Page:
On a musical trip to Indore Gharana

Rama Sundar Ranganathan  

The gleaming full moon, the majestic ramparts of the Ahilya Fort, and the calm waters of the Narmada watched over as Rama Sundar Ranganathan gently unravelled the essence of the Indore Gharana at the Sacred River Festival in Maheshwar, Madhya Pradesh early this year. As swars and taans echoed through the long corridors of the fort’s courtyard, you realised that the magnificence of paramparik sangeet is best experienced not inside an air-conditioned auditorium but in heritage spaces.

After the concert, over a cosy dinner under a huge tree at Labboo’s cafe outside the gates of the Devi Ahilyabai Holkar Palace, there was an intense discussion among music lovers about Ustad Amir Khan, the founder of the Indore Gharana and his inimitable style. Some Indore residents rued that this path-breaking singer’s legacy had not been celebrated enough. “Though most musicians were influenced by his music’s charm and appeal, very few acknowledged it. His house in Indore should be turned into a memorial,” said one. “There should be a training academy dedicated to the gharana,” said another. “Nobody could stir the soul like him. We need to make the world more aware of his contributions,” they added. The concert not only kindled fond memories, it brought into focus the significance of traditional styles in preserving the identity of classical music, which is now often juxtaposed with diverse but sometimes unrelated genres.

Ustad Amir Khan

Ustad Amir Khan  

Ustad Amir Khan can be termed a karmavadi sangeetkar, who kept doing what he believed in, unafraid of reactions and remarks. He was said to be a man of few words, which reflected in his unhurried singing, almost lending a dhrupad-like pace to khyal. His meticulous raga elaboration suited his rich and evocative voice. The talking point of his distinct raga progression was the Merukhand technique, influenced by the Kirana gharana great, Ustad Abdul Waheed Khan. The pauses in his singing, the tehraav, let listeners experience the emotion, making his music serene and contemplative.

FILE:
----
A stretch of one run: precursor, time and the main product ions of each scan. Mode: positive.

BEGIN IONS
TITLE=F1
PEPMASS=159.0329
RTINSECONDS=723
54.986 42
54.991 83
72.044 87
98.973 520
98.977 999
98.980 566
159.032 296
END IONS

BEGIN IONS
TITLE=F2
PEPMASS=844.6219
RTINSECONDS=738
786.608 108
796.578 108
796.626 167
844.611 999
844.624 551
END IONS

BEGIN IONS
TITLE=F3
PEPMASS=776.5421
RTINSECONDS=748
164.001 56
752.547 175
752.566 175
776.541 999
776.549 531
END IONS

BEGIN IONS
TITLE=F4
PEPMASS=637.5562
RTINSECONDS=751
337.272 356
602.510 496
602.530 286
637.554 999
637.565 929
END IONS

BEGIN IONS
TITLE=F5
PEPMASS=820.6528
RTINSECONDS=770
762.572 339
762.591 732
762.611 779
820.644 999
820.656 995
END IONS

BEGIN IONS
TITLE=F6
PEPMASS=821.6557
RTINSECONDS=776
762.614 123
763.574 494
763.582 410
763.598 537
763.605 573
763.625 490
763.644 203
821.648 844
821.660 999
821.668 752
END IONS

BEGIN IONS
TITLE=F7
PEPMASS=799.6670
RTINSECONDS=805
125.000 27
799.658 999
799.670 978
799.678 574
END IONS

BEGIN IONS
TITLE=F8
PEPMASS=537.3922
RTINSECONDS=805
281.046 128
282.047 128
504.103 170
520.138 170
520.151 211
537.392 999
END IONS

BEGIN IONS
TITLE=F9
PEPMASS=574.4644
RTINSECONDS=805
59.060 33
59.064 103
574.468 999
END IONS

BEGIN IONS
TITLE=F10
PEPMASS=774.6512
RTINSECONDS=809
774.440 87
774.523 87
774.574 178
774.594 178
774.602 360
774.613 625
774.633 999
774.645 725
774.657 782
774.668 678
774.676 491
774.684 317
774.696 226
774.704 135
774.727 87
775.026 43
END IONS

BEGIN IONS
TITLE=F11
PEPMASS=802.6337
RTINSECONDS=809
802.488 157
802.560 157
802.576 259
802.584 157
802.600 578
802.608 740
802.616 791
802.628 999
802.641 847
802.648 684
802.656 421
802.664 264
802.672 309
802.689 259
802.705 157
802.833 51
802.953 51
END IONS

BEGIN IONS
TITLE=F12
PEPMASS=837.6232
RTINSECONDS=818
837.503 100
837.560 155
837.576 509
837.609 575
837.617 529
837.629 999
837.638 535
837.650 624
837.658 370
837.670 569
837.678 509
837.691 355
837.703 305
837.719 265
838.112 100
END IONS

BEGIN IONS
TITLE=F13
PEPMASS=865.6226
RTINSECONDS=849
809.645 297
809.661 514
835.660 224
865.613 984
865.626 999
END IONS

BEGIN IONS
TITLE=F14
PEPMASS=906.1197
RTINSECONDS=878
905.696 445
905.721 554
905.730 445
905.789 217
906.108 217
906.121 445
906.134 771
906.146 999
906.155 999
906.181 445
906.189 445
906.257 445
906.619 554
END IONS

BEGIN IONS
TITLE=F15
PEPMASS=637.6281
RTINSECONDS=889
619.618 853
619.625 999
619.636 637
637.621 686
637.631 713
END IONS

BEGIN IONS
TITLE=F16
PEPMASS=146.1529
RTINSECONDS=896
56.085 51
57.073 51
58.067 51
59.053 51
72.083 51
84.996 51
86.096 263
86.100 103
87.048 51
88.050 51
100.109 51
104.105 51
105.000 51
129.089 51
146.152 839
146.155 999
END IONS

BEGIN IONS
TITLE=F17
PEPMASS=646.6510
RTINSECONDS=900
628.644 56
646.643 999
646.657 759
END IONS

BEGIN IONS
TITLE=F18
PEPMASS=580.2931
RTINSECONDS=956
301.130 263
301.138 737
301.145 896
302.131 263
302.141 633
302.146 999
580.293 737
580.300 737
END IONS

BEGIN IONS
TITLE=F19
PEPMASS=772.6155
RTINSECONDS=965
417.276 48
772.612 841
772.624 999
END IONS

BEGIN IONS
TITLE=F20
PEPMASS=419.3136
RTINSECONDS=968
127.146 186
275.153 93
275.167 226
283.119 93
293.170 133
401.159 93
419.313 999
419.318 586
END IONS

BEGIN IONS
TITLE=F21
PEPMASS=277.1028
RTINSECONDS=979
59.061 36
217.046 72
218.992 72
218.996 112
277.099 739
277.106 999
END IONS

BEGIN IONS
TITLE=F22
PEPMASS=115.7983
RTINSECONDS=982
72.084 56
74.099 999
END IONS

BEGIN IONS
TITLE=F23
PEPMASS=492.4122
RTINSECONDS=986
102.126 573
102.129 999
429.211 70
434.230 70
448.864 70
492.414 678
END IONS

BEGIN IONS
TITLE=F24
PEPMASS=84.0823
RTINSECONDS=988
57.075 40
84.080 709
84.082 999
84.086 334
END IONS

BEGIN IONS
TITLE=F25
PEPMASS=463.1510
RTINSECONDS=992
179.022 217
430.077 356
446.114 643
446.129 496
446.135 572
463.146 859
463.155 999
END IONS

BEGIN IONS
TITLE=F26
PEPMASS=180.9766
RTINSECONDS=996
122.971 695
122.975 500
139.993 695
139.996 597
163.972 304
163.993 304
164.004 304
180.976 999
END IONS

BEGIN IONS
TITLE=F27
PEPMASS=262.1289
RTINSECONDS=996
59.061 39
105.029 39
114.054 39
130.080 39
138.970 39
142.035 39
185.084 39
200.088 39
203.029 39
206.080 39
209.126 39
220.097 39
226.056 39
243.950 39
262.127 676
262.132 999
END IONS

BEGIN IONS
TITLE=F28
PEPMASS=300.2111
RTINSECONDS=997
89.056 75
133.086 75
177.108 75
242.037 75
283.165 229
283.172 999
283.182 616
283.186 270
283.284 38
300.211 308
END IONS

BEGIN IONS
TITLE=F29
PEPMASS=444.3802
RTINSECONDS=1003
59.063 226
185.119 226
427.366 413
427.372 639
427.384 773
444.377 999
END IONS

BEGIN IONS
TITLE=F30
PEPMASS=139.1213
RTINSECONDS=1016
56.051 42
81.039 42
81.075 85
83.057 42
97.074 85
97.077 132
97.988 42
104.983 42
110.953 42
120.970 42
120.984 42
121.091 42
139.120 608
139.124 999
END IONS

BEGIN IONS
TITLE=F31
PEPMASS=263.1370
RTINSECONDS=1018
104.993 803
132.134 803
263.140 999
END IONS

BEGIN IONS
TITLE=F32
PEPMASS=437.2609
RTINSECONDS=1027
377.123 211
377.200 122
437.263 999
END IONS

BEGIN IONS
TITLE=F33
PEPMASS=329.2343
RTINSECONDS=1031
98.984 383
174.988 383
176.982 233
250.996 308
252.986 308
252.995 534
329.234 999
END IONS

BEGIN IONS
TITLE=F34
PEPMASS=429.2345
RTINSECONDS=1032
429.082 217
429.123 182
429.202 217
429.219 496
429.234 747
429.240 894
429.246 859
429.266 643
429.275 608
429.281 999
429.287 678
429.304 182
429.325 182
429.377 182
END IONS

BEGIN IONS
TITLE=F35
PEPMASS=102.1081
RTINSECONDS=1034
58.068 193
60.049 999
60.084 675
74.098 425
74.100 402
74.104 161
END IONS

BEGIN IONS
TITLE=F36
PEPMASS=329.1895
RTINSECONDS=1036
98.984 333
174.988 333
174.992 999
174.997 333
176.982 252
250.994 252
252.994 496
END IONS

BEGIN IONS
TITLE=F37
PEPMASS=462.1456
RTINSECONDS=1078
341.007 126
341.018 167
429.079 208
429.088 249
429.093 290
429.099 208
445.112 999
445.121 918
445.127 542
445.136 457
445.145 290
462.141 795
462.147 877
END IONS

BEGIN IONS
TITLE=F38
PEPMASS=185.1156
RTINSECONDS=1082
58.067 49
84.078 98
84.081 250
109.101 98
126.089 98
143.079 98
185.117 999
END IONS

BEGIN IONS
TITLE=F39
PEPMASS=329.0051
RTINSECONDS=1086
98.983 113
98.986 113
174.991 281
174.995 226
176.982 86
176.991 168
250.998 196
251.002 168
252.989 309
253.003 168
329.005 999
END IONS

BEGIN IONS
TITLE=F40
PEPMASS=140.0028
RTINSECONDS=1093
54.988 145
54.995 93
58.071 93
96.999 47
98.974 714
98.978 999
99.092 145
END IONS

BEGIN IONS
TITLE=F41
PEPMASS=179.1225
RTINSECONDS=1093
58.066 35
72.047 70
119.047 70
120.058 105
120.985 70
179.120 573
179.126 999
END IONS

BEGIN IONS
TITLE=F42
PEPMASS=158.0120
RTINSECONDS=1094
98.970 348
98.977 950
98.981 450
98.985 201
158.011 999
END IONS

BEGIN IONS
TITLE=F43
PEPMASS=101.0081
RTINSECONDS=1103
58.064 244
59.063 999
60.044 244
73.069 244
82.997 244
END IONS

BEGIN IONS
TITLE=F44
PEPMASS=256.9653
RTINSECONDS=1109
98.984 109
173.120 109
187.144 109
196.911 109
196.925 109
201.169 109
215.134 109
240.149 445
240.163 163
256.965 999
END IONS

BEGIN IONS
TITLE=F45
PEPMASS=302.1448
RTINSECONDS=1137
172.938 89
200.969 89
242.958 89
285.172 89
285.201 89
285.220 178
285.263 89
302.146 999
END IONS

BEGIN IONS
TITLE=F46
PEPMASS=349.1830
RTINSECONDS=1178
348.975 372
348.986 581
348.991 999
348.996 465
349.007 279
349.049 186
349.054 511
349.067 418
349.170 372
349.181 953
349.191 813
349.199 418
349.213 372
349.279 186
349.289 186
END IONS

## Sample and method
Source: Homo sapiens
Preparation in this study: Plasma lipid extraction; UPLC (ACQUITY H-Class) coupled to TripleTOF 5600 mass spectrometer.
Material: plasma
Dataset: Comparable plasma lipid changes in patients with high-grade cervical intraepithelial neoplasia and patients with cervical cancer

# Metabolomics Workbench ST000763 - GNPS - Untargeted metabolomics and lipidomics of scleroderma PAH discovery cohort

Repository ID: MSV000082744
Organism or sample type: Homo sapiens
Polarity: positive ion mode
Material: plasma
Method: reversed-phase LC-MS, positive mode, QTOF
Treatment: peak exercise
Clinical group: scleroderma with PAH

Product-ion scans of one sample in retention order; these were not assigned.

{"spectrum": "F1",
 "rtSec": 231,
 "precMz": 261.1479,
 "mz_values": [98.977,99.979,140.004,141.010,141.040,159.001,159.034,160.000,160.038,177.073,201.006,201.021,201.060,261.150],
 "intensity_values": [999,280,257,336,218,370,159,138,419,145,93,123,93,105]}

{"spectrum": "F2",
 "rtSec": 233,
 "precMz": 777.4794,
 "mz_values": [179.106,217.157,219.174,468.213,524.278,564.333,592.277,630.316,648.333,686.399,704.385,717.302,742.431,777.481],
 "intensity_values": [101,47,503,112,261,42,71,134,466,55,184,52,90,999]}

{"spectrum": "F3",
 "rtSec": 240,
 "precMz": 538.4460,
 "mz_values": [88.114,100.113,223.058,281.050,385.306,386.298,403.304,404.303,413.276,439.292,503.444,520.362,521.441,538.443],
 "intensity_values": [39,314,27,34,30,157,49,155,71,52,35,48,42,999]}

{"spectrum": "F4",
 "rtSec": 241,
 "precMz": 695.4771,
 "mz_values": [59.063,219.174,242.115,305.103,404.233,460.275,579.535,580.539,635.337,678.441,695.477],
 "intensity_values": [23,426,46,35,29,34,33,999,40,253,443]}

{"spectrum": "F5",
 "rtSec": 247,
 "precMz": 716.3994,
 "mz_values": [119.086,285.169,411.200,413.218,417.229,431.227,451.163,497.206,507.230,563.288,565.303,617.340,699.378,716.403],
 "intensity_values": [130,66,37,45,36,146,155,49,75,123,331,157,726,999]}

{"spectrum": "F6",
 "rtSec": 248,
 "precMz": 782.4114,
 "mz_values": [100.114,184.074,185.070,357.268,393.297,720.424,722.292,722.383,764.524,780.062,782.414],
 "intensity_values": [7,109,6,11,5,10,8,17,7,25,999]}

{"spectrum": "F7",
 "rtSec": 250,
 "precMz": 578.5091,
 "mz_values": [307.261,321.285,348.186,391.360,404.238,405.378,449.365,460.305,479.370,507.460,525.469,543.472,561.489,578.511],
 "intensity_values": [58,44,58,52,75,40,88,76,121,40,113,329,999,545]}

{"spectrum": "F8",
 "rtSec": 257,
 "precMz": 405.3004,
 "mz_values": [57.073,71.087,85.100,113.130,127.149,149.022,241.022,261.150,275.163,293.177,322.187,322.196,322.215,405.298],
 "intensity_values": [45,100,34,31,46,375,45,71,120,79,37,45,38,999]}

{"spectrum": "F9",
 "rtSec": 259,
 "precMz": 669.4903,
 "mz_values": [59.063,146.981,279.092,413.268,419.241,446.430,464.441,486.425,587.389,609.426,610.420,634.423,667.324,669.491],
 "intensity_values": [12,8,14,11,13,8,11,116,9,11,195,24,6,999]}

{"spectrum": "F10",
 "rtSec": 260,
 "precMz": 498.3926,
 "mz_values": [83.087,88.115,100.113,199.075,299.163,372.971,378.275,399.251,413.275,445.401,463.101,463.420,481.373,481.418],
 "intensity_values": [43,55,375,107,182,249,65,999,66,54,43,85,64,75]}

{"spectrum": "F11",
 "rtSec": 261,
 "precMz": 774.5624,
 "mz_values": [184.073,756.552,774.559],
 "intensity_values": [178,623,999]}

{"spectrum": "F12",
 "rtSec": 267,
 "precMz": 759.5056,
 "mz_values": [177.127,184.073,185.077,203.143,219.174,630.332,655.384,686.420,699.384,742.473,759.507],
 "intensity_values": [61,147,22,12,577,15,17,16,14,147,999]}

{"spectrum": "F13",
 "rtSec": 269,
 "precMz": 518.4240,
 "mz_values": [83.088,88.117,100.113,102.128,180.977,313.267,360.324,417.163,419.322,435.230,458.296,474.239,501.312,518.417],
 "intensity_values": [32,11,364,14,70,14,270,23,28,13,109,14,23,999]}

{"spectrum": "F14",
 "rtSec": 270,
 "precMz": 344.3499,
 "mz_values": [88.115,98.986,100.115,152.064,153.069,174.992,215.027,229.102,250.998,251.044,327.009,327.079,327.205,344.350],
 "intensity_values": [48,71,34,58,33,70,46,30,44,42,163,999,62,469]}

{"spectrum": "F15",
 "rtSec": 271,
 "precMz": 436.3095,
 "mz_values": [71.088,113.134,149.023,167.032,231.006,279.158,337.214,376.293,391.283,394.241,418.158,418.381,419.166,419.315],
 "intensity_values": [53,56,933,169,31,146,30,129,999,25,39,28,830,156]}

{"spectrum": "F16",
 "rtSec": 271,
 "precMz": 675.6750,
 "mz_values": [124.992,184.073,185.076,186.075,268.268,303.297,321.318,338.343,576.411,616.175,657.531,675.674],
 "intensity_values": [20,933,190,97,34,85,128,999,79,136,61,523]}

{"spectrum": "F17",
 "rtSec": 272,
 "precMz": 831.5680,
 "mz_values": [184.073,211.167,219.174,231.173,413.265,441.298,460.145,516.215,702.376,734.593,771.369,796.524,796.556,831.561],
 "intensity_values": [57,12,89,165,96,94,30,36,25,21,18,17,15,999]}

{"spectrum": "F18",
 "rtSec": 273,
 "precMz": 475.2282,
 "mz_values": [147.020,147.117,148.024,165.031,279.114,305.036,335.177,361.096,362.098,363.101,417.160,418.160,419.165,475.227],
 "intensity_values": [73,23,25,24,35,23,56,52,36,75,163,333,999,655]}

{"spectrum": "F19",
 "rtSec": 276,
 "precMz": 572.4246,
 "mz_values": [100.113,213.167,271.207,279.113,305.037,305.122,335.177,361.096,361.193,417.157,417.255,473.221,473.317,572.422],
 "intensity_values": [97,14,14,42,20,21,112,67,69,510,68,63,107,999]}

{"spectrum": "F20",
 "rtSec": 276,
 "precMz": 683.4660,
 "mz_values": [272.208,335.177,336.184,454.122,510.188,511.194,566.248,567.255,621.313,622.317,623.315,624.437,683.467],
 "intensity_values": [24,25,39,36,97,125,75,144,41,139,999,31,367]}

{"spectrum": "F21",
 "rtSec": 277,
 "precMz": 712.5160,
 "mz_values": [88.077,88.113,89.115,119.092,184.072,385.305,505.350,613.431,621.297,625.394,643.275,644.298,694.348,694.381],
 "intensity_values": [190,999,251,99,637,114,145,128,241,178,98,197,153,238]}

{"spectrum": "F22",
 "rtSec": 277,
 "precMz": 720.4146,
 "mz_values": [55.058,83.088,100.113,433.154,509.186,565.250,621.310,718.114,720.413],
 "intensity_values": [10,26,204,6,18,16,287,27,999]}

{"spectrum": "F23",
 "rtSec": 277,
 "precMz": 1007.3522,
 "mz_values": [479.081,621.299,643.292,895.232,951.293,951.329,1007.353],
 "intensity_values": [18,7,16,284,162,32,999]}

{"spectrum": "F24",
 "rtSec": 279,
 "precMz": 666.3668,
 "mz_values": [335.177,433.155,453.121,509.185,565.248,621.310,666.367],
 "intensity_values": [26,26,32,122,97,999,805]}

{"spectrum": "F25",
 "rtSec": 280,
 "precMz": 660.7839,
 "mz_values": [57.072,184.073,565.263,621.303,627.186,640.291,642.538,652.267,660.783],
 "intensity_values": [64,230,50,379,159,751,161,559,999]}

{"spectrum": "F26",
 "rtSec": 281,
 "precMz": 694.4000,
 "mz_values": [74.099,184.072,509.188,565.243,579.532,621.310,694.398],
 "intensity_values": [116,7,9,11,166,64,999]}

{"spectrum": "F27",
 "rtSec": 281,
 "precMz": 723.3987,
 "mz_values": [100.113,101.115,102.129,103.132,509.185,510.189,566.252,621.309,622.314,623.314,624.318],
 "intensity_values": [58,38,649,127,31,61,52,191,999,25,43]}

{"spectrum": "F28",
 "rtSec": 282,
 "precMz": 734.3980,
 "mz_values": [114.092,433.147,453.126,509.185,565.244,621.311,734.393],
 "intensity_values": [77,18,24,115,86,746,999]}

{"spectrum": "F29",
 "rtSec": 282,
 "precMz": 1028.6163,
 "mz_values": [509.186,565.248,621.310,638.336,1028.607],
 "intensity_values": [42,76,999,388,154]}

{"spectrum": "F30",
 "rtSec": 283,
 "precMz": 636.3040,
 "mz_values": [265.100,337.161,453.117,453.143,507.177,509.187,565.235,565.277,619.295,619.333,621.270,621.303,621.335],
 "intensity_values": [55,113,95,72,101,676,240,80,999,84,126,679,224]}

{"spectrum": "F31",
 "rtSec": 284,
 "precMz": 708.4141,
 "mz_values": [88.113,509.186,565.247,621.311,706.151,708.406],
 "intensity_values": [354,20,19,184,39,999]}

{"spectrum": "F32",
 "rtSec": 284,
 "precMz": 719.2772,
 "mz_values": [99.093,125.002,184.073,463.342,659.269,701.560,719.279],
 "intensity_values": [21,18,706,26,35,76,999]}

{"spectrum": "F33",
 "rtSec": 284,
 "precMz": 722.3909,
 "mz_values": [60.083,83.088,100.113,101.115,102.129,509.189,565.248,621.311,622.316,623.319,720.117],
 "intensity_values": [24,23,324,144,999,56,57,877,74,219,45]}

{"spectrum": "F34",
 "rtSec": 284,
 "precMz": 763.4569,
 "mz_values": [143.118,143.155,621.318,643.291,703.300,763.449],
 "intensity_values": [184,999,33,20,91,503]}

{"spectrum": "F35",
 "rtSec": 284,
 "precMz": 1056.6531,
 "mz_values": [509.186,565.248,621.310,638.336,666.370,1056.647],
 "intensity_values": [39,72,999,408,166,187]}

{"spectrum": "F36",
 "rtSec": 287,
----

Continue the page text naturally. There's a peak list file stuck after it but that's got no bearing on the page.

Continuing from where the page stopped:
Since his formative years, he was a thinking and open-minded musician, who was inspired by different legends and their gayaki. He preferred understated elegance and restraint over ornamentation, which was the norm then. Despite being a khandaani and gharanedaar musician, Ustad Amir Khan was keen on developing his own style. His father Shahmir Khan was a sarangi and veena player of the Bhindibazaar gharana, who served at the court of the Holkars of Indore. His grandfather, Changay Khan, was a singer in the court of Bahadur Shah Zafar.

Ustad Amir Khan composed several khyals and taranas, but had no qualms about being associated with cinema. He sang in films such as Baiju Bawra, Jhanak Jhanak Payal Baje and Gooj Uthi Shehnai.

Pt Tejpal Singh

Pt Tejpal Singh   | Photo Credit: Shanker Chakravarty

Rama Sundar Ranganathan is a disciple of Pt. Tejpal Singh (of the Singh Bandhu fame), who trained under the inimitable Ustad and wrote two books on his exceptional gayaki. Rama talks about what it means to be a part of a musical legacy, the specialities of the Indore gharana, and what needs to be done to take the tradition forward.

“When I began to train in music, being associated with a gharana was never on the mind. Only after I started learning from Vidushi Shanti Sharma, an exceptional singer with the unmistakable stamp of the Indore gharana, was I drawn towards the intense and inward looking style the gharana is known for. A disciple of Pt. Amarnath, she taught me for five years before her untimely demise,” says Rama.

Inspired by a feature in this supplement, she approached Pt. Tejpal Singh, the oldest surviving disciple of Ustad Amir Khan. Willing to go any length to share his knowledge, he mentors his handpicked students meticulously. Once Rama went under his tutelage, it led her deep into the Indore gharana. One of the musical values she imbibed from her guru is sakshi bhava, the ability to look at your music (and at yourself ) truthfully and practise with honesty.

Explaining the specialities of the gharana, Rama says that it went against the norm by slowing down the vilambit to ati vilambit in order to bring out the meditative quality. “Jhumra tala, one of the 17 taals that Amir Khusrau was said to have invented, was introduced in concert singing. The Merukhand was brought into use and Persian poetry found its way into the taranas sung by Ustad Amir Khan.”

The founders of the gharanas were constantly engaged in training their shagirds and preparing them to take their ideas and works forward. “A gharana can find acceptance only when it is able to survive for a minimum of three generations. We belong to the third. I wish to perform more to showcase the gharana’s popular compositions such as ‘Jai mata vilamb taj de’ in Hamsdhwani or the taranas in Megh, Suha and Jog. I also want to do more workshops to talk about and demonstrate the aspects of the gharana. I am based in Delhi, but my heart beats for Indore.”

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Printable version | Sep 20, 2021 11:52:02 PM |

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